The lead character, Fr. Moore, is presented as a sincere, knowledgeable and loving pastor of souls who finds himself between a rock and a hard place when his exorcism patient (exorcee) dies, and he is jailed for negligent homicide, of all things. He proves his mettle when he is tempted to think about his own welfare instead of doing the right thing and getting Emily’s story out to a wider audience. He risks his own reputation and livelihood to do a heroic deed, something we are rather unaccustomed to witnessing in clerics and hierarchs these days. As a priest, I loved the guy’s example and would take him as my pastor in a heartbeat. He’s got a priest’s heart. He’s authentic. His mission throughout the movie is to tell Emily’s story, and he fulfills his mission with admirable and single-minded dedication.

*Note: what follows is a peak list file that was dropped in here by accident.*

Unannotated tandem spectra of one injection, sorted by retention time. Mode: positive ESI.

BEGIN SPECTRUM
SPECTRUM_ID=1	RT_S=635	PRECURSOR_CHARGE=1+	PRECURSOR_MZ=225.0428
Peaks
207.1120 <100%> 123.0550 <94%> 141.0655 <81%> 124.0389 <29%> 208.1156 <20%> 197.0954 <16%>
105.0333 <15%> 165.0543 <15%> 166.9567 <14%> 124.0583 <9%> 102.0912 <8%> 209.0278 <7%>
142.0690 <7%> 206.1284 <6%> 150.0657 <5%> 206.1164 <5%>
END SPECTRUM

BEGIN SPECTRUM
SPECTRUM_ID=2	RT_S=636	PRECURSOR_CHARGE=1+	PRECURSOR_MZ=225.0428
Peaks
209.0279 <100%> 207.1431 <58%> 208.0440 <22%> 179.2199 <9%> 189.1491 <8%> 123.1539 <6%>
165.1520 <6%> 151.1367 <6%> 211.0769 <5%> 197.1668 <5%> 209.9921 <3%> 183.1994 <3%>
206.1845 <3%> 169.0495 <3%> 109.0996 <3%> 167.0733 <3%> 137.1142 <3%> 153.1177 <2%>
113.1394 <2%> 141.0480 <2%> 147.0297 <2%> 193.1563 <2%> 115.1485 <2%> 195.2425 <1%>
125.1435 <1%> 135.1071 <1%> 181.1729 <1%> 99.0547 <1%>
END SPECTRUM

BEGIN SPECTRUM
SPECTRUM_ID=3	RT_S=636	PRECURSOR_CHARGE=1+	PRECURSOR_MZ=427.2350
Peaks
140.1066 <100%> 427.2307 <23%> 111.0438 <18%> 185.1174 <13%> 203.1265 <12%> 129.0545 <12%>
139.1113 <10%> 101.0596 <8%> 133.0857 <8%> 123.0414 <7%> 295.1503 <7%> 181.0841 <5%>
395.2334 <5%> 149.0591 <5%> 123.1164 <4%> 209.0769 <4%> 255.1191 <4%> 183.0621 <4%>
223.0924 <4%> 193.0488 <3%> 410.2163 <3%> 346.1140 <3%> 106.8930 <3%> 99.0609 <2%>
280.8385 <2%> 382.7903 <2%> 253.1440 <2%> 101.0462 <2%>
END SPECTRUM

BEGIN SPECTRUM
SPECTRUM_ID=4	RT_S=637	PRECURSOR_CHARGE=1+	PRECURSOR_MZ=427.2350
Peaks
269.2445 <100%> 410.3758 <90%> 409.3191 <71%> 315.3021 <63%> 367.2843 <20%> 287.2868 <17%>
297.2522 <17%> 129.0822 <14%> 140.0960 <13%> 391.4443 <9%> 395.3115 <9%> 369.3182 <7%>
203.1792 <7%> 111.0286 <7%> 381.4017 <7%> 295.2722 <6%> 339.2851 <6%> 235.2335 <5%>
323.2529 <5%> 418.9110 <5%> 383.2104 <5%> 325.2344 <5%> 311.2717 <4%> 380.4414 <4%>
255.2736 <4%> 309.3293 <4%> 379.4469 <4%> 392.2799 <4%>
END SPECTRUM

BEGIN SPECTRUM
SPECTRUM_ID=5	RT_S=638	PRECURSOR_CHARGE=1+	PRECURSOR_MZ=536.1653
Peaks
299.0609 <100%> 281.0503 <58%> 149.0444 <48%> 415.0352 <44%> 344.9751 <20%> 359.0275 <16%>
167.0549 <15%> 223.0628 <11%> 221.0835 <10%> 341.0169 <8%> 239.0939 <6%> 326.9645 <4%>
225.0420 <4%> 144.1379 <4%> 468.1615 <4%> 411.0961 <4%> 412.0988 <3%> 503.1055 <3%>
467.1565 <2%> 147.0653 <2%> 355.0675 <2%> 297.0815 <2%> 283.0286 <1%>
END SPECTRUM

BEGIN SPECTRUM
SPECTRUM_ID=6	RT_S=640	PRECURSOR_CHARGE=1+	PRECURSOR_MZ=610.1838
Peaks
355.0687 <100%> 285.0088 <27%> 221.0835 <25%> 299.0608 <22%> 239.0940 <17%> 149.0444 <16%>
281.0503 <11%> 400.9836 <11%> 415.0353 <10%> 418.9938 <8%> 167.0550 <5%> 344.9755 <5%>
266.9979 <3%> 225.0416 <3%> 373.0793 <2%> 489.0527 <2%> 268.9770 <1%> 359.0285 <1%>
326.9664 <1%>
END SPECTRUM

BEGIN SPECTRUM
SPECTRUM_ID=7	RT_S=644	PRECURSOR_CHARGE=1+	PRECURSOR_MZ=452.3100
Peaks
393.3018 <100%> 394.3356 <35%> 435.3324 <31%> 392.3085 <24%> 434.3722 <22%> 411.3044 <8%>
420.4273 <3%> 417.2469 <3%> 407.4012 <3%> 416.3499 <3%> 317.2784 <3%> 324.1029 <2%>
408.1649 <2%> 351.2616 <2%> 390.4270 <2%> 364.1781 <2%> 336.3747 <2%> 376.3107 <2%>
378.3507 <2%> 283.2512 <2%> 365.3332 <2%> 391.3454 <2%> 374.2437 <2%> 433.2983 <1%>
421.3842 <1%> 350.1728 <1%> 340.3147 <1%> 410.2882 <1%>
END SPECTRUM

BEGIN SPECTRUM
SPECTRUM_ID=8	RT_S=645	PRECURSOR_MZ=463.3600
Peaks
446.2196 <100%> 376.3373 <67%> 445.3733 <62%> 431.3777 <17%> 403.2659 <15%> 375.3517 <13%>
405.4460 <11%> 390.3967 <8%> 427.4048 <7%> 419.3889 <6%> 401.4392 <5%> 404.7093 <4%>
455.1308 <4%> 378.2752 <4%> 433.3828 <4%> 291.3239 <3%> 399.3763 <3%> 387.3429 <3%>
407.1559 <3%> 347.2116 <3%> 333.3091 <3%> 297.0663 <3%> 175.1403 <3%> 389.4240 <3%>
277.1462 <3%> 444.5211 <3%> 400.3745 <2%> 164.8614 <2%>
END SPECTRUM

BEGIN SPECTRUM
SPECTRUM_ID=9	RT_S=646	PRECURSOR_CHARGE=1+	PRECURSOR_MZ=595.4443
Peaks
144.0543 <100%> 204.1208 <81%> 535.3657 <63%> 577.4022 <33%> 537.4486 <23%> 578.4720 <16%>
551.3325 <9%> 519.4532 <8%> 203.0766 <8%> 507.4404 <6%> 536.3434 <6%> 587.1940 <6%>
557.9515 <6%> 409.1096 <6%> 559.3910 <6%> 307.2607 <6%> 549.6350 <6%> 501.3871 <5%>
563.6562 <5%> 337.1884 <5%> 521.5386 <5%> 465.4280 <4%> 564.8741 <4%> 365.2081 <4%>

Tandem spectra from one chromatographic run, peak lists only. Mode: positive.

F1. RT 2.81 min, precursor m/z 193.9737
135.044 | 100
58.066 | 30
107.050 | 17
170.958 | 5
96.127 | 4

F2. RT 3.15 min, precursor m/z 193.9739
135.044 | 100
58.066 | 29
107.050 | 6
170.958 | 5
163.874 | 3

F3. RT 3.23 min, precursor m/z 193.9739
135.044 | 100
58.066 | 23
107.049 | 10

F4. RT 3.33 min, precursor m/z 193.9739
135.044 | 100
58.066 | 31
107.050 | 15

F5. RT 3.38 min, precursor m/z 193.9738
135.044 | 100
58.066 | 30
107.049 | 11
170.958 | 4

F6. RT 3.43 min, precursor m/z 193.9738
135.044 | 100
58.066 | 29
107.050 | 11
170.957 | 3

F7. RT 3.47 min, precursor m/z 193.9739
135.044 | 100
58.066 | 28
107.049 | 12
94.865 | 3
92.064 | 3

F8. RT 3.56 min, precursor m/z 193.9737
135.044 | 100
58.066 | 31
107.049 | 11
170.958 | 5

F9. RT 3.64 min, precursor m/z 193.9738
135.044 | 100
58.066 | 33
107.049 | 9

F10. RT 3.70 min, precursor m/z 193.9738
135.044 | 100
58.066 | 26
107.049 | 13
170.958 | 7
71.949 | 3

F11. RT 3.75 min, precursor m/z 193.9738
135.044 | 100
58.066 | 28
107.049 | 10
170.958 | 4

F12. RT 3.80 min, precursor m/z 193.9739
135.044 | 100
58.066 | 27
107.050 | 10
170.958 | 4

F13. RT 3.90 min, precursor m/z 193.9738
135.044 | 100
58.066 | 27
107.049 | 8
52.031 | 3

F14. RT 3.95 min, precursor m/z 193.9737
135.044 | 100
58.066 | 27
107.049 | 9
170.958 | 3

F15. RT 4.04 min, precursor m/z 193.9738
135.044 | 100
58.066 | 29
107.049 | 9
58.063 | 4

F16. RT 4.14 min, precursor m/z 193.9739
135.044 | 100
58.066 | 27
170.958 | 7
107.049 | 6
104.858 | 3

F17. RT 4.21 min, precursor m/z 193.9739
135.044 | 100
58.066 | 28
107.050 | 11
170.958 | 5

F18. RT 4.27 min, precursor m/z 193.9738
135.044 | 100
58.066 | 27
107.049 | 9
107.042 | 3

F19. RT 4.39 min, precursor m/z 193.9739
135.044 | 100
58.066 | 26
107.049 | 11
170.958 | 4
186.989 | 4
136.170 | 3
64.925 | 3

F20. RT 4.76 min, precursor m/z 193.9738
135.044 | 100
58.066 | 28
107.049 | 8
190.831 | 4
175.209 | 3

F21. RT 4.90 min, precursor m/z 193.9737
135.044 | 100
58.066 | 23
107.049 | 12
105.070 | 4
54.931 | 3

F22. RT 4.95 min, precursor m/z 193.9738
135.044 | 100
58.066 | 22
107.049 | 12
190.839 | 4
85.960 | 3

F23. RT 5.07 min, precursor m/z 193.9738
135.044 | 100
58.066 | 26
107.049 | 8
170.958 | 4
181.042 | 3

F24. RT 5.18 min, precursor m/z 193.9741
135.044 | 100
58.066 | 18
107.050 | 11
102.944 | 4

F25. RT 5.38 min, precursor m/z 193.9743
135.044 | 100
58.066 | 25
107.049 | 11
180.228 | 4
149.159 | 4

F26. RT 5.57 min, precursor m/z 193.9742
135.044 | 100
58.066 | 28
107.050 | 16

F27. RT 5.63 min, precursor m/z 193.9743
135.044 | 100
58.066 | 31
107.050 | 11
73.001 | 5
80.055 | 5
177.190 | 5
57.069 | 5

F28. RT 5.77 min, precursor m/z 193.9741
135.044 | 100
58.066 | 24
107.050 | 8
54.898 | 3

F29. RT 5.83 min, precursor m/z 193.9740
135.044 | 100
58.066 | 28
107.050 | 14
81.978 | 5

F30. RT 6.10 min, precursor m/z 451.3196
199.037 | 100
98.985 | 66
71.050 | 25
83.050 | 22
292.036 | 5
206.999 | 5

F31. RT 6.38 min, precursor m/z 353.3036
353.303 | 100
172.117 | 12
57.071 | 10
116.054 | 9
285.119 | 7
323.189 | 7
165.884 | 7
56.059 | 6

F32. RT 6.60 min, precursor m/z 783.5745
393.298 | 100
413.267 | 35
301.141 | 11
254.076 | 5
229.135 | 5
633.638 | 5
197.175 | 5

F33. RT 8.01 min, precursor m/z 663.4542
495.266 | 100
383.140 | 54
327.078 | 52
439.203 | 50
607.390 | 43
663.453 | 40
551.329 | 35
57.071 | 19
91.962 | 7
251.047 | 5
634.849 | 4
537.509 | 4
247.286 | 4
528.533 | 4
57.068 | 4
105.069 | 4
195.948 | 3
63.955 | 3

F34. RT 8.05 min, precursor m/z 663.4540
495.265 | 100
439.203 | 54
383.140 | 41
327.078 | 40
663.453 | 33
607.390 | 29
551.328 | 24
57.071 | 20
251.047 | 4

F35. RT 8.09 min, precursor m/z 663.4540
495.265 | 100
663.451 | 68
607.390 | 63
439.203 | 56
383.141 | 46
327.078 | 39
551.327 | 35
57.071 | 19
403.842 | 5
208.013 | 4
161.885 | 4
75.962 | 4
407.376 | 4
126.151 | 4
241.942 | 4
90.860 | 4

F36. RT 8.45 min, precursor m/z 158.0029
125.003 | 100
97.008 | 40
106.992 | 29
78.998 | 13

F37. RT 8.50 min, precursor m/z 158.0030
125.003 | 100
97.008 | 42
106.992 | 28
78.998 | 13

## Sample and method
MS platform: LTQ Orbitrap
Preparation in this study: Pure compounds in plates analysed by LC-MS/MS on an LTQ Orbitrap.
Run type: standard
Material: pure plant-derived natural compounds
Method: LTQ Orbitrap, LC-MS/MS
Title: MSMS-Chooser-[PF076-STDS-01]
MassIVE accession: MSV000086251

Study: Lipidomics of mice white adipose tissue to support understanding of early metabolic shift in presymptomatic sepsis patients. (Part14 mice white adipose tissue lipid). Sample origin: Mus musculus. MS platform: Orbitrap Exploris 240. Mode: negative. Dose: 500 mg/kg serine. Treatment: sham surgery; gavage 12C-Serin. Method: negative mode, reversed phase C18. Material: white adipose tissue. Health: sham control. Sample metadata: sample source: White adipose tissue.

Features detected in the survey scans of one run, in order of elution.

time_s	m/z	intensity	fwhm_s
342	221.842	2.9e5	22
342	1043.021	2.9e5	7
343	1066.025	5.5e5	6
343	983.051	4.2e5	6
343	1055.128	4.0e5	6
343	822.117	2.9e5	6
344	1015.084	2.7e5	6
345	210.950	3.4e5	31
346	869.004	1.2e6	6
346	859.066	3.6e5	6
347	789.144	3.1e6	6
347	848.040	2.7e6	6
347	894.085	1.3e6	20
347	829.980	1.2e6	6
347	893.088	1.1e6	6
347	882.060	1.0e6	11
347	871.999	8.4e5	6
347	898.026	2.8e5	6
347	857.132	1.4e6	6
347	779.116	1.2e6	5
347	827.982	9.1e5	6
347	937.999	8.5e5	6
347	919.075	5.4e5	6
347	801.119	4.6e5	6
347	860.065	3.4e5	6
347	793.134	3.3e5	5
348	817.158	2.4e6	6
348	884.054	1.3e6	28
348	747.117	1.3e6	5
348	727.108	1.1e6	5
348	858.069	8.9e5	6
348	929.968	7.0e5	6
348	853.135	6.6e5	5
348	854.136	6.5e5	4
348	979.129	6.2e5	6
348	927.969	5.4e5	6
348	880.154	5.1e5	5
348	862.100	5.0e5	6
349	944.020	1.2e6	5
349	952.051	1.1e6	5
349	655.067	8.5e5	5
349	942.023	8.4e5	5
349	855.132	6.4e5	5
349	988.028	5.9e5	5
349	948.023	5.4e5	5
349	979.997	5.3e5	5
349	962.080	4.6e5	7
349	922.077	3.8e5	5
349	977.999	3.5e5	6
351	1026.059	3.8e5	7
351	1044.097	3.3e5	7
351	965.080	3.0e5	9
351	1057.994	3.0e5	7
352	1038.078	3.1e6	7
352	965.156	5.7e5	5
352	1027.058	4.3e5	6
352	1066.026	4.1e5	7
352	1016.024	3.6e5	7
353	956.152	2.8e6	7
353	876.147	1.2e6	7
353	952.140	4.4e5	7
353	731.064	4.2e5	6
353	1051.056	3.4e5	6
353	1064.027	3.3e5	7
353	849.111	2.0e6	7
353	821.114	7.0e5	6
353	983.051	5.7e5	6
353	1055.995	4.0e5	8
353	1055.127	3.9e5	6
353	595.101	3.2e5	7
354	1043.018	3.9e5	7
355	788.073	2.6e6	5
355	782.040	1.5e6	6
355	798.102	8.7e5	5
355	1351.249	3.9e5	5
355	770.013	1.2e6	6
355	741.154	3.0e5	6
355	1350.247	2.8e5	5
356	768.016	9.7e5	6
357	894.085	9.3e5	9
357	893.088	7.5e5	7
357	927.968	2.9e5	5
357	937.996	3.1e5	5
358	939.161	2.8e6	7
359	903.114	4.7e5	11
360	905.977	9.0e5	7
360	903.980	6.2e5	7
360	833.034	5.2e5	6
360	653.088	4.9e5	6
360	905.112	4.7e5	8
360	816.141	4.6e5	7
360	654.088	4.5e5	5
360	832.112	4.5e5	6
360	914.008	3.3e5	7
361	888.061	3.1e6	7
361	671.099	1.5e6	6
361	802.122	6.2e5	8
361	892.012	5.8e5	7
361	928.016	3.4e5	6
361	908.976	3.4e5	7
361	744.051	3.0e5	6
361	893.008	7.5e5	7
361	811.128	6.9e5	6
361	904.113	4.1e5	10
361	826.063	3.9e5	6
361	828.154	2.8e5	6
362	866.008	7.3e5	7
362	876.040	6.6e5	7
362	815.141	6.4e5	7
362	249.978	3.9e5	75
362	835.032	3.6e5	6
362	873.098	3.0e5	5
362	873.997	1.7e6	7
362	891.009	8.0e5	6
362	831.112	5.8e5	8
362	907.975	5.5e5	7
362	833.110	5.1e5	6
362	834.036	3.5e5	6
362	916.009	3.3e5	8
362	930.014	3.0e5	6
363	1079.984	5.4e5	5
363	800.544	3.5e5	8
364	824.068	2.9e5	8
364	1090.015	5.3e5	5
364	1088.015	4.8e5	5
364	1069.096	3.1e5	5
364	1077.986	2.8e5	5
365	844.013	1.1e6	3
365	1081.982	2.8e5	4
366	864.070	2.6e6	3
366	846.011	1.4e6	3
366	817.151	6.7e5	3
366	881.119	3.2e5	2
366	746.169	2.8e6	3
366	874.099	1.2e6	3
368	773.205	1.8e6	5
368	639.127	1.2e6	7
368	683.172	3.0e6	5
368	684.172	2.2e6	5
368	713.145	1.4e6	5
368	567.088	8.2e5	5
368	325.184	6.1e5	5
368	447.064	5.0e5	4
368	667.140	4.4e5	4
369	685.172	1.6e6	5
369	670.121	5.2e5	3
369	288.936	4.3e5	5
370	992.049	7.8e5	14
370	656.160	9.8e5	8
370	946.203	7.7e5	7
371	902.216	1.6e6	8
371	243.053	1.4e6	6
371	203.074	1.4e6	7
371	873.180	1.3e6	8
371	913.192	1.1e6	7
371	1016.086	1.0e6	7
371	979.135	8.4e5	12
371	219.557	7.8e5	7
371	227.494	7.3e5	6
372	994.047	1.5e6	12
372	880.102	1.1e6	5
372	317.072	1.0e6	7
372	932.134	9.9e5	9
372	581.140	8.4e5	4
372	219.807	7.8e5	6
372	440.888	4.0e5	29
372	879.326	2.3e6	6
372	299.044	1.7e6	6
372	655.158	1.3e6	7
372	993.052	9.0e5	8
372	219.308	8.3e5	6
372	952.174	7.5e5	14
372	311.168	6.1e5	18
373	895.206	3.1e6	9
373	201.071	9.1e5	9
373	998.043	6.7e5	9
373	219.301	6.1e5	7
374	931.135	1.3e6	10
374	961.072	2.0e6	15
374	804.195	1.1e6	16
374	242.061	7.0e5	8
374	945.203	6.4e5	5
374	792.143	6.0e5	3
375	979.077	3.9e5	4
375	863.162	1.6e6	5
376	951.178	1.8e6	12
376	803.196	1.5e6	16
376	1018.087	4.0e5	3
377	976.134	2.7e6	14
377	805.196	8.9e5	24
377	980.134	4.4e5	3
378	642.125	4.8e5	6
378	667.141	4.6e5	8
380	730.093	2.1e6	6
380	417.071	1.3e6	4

Apropos the other main characters in the movie, the two lawyers in particular, the Faith stands up to deep scrutiny. Father Moore’s lawyer, Erin Bruner, is a professed, but not angry, agnostic. She tests, denies, cajoles, doubts, and resists the invasion of things religious into her well-honed system of professional disbelief. Still, by the end of the movie, the double dose of real faith that she sees in Father Moore and the witness of Emily Rose has pushed her out of her comfort zone. The very last scene shows her with a pensive “What am I gonna do now?” look as she reflects on the possibility of becoming a believer. The steely, sarcastic Protestant prosecutor who finds every reason possible to ridicule things Catholic makes a spectacle of himself and is eventually told to shut up and sit down by the judge, who seems won over by the arguments of faith. If anything took a beating in this movie, it was Protestantism — that is, the portrayal of a “practicing” Protestant with a total lack of belief in supernatural realities.